SC disbars abogado for repeatedly snubbing orders to refute fake deed complaint

The Supreme Court (SC) has disbarred abogado Jose Quesada Jr. for repeatedly ignoring its orders to refute allegations that he notarized a spurious deed of sale involving dead sellers.

In a recent 12-page en banc decision, the SC said Quesada’s disregard for its orders prolonged the case by five years.

The SC originally required Quesada to file a comment on the complaint of Romeo Zarcilla and Marita Bumanglag on June 26, 2006. It even granted Quesada’s request for extension of time on November 20, 2006.

But, Quesada still failed to submit his comment, prompting the SC to issue a show cause order on September 26, 2007. On June 16, 2008, it first imposed a P1,000 fine; two more orders were issued on February 16, 2009 and March 9, 2011 that escalated the fine to P3,000 to no avail.

Only after the SC issued a warrant of arrest on August 24, 2011 did Quesada surrender to the National Bureau of Investigation (NBI) on October 11, 2011 and finally submit his comment and paid the fines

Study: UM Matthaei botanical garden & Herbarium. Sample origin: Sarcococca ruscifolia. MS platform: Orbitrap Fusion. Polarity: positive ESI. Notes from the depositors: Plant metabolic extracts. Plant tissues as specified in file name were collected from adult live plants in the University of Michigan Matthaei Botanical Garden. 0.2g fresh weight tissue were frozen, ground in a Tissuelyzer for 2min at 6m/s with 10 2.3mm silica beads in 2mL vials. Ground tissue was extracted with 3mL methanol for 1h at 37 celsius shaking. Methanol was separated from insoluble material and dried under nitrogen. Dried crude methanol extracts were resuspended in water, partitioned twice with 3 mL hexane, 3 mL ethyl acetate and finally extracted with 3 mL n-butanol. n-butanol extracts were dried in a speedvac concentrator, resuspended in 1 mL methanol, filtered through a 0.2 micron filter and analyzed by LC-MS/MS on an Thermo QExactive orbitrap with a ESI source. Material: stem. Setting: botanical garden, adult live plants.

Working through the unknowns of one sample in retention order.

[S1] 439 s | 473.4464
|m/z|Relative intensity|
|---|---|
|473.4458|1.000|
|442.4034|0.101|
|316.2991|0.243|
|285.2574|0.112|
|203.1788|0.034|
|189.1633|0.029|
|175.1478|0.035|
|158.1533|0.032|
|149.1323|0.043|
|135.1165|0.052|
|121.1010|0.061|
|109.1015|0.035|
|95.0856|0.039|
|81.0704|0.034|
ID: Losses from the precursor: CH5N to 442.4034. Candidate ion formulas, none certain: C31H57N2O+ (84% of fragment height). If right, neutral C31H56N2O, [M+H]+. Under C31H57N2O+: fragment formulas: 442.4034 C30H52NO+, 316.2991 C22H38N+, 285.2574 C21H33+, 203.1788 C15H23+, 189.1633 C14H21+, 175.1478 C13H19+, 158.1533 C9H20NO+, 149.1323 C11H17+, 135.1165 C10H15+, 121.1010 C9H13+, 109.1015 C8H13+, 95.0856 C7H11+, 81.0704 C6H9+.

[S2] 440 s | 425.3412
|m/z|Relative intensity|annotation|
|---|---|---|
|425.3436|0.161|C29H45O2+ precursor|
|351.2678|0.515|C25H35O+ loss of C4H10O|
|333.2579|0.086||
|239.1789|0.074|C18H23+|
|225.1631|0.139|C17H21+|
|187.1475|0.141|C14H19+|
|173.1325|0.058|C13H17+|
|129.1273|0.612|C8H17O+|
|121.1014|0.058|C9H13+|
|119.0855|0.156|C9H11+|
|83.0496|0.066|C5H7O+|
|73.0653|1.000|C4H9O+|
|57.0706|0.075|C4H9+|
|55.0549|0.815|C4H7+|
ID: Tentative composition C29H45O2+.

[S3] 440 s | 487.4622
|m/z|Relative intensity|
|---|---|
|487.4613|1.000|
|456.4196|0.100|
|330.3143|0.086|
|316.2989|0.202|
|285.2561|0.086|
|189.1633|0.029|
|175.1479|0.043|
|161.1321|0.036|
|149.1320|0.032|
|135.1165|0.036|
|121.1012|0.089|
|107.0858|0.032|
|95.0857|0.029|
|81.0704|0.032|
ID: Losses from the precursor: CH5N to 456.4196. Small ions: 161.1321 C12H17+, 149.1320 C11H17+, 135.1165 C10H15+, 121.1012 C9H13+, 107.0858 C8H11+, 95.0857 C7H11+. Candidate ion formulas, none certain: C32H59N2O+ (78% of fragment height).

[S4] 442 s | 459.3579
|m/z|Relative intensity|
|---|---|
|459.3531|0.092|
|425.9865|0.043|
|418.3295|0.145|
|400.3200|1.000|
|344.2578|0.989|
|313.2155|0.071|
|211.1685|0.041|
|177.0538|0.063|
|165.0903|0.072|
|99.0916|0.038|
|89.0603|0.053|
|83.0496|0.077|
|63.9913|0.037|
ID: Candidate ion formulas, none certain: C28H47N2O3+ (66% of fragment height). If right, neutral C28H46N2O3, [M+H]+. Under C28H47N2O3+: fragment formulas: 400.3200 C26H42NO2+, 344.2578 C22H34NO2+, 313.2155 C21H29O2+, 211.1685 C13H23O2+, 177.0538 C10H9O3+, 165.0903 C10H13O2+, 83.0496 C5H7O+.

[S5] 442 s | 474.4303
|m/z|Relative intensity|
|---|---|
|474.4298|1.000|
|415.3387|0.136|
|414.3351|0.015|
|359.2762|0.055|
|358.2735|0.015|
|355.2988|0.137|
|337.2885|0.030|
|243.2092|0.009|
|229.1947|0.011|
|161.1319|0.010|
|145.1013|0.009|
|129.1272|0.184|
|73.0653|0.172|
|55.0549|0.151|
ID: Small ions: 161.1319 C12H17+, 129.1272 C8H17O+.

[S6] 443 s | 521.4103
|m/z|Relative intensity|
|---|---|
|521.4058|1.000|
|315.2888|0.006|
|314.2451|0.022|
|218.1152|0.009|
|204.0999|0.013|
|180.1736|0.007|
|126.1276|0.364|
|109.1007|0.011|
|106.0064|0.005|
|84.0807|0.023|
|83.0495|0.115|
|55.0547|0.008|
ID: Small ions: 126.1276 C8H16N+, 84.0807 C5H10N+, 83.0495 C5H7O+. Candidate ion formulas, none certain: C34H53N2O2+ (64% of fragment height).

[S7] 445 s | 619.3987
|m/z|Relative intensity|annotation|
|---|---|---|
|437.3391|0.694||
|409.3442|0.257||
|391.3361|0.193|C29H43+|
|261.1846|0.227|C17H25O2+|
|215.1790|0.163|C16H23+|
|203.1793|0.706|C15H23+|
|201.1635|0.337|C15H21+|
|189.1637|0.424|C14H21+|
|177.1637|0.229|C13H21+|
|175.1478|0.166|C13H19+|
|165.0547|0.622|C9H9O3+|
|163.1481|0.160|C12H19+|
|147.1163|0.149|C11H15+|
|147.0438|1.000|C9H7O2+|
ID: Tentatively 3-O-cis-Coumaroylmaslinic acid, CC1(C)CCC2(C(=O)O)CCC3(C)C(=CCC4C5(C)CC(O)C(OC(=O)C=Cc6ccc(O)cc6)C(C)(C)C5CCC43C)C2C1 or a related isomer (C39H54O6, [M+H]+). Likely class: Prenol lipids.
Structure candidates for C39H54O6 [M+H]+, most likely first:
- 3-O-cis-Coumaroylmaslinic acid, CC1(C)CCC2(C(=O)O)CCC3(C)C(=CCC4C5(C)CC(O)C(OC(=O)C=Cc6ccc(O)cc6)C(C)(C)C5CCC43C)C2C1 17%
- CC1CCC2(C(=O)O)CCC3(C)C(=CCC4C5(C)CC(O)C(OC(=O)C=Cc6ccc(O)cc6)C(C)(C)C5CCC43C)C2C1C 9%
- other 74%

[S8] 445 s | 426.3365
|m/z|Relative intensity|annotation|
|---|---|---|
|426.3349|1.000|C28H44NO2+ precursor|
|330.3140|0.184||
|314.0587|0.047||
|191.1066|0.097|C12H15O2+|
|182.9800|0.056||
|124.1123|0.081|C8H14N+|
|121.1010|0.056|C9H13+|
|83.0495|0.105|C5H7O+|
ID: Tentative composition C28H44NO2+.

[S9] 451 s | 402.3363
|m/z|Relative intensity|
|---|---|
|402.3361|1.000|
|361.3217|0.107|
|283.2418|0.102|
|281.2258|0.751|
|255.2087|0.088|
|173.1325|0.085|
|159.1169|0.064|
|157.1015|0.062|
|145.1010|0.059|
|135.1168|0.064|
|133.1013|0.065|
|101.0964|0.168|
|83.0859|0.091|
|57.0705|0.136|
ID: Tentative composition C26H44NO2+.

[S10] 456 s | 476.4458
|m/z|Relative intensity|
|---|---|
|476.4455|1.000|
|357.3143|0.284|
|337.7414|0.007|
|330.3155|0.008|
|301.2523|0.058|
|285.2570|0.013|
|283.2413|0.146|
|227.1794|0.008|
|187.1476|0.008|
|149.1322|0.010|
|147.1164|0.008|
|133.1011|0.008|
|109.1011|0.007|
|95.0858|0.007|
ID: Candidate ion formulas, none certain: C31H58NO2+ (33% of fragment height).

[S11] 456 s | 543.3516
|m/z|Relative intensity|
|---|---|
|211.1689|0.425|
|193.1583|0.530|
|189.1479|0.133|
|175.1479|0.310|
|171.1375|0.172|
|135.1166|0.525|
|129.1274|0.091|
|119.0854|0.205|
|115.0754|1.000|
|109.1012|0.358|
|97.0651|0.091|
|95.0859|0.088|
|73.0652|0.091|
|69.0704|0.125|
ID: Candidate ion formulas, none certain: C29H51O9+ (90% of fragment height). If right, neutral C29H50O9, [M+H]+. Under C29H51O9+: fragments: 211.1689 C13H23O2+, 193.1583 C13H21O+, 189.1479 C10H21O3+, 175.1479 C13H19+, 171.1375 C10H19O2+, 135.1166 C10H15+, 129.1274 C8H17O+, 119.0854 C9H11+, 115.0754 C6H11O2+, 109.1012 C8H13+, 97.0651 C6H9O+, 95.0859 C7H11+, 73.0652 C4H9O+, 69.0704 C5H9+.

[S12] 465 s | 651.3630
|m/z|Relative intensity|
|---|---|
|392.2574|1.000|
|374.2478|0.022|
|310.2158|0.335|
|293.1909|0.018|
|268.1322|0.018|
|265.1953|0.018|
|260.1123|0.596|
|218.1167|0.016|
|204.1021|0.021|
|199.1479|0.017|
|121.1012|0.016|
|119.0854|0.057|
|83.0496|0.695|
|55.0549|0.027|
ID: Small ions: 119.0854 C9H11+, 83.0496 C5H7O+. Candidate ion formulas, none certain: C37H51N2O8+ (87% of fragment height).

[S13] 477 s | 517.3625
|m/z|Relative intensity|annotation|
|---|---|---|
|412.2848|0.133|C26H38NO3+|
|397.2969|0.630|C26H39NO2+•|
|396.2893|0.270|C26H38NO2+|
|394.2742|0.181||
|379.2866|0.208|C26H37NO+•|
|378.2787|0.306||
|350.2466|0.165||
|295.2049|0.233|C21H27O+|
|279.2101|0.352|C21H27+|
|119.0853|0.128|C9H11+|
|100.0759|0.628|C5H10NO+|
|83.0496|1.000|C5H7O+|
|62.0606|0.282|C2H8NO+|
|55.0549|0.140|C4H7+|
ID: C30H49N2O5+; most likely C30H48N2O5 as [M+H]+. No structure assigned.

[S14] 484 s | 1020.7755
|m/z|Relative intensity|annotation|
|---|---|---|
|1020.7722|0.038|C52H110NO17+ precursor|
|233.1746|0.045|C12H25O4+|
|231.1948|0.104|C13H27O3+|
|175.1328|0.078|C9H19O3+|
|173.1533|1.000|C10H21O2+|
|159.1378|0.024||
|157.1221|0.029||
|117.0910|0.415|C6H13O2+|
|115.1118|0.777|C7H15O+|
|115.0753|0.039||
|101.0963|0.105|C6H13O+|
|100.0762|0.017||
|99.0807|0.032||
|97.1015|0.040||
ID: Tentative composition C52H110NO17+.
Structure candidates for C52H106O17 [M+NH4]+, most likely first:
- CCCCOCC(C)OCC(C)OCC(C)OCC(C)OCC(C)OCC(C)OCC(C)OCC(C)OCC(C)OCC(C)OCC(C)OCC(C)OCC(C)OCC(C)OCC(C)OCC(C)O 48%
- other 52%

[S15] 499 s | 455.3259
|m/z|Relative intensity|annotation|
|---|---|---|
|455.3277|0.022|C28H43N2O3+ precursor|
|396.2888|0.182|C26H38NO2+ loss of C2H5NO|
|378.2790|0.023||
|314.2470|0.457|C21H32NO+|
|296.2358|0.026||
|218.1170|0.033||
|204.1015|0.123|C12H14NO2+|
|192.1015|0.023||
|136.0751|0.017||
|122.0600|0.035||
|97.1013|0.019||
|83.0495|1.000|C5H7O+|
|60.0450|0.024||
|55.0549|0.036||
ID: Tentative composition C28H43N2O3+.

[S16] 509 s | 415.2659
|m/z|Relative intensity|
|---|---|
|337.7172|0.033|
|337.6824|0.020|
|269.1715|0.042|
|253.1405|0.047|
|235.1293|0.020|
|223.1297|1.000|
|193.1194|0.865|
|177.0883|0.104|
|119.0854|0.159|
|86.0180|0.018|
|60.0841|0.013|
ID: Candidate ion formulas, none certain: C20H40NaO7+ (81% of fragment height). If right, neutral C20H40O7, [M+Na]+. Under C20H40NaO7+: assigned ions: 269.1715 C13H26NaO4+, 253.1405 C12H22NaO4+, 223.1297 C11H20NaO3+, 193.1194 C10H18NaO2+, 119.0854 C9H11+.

The SC said Quesada was guilty of willful disobedience of its lawful orders and his actions showed “utter disrepect” and a “high degree of irresponsibility.”

Quesada did not even offer any apology or justification for his long delay in complying with the SC’s directives.

“While the Court has been tolerant of his obstinate refusal to comply with its directives, he shamelessly ignored the same and wasted the Court’s time and resources,” read the decision.

“His compliance was neither prompted by good faith or willingness to obey the Court nor was he remorseful of his infractions but was actually only forced to do so considering his impending arrest,” it added.

As for the issue of the spurious deed of sale, the SC found Quesada guilty of gross misconduct.

He was found to have notarized the April 12, 2002 document purportedly executed by Zarcilla’s parents Tarcela and Perfecto, despite them having died on January 9, 1988 and March 4, 2001.

Quesada even certified that he knew the sellers of the land and that they executed the document even as they turned out to have been dead already.

“Atty. Quesada’s act of notarizing the deed of sale appeared to have been done to perpetuate a fraud,” the decision read. “Atty. Quesada deliberately made false representations, and was not merely negligent.”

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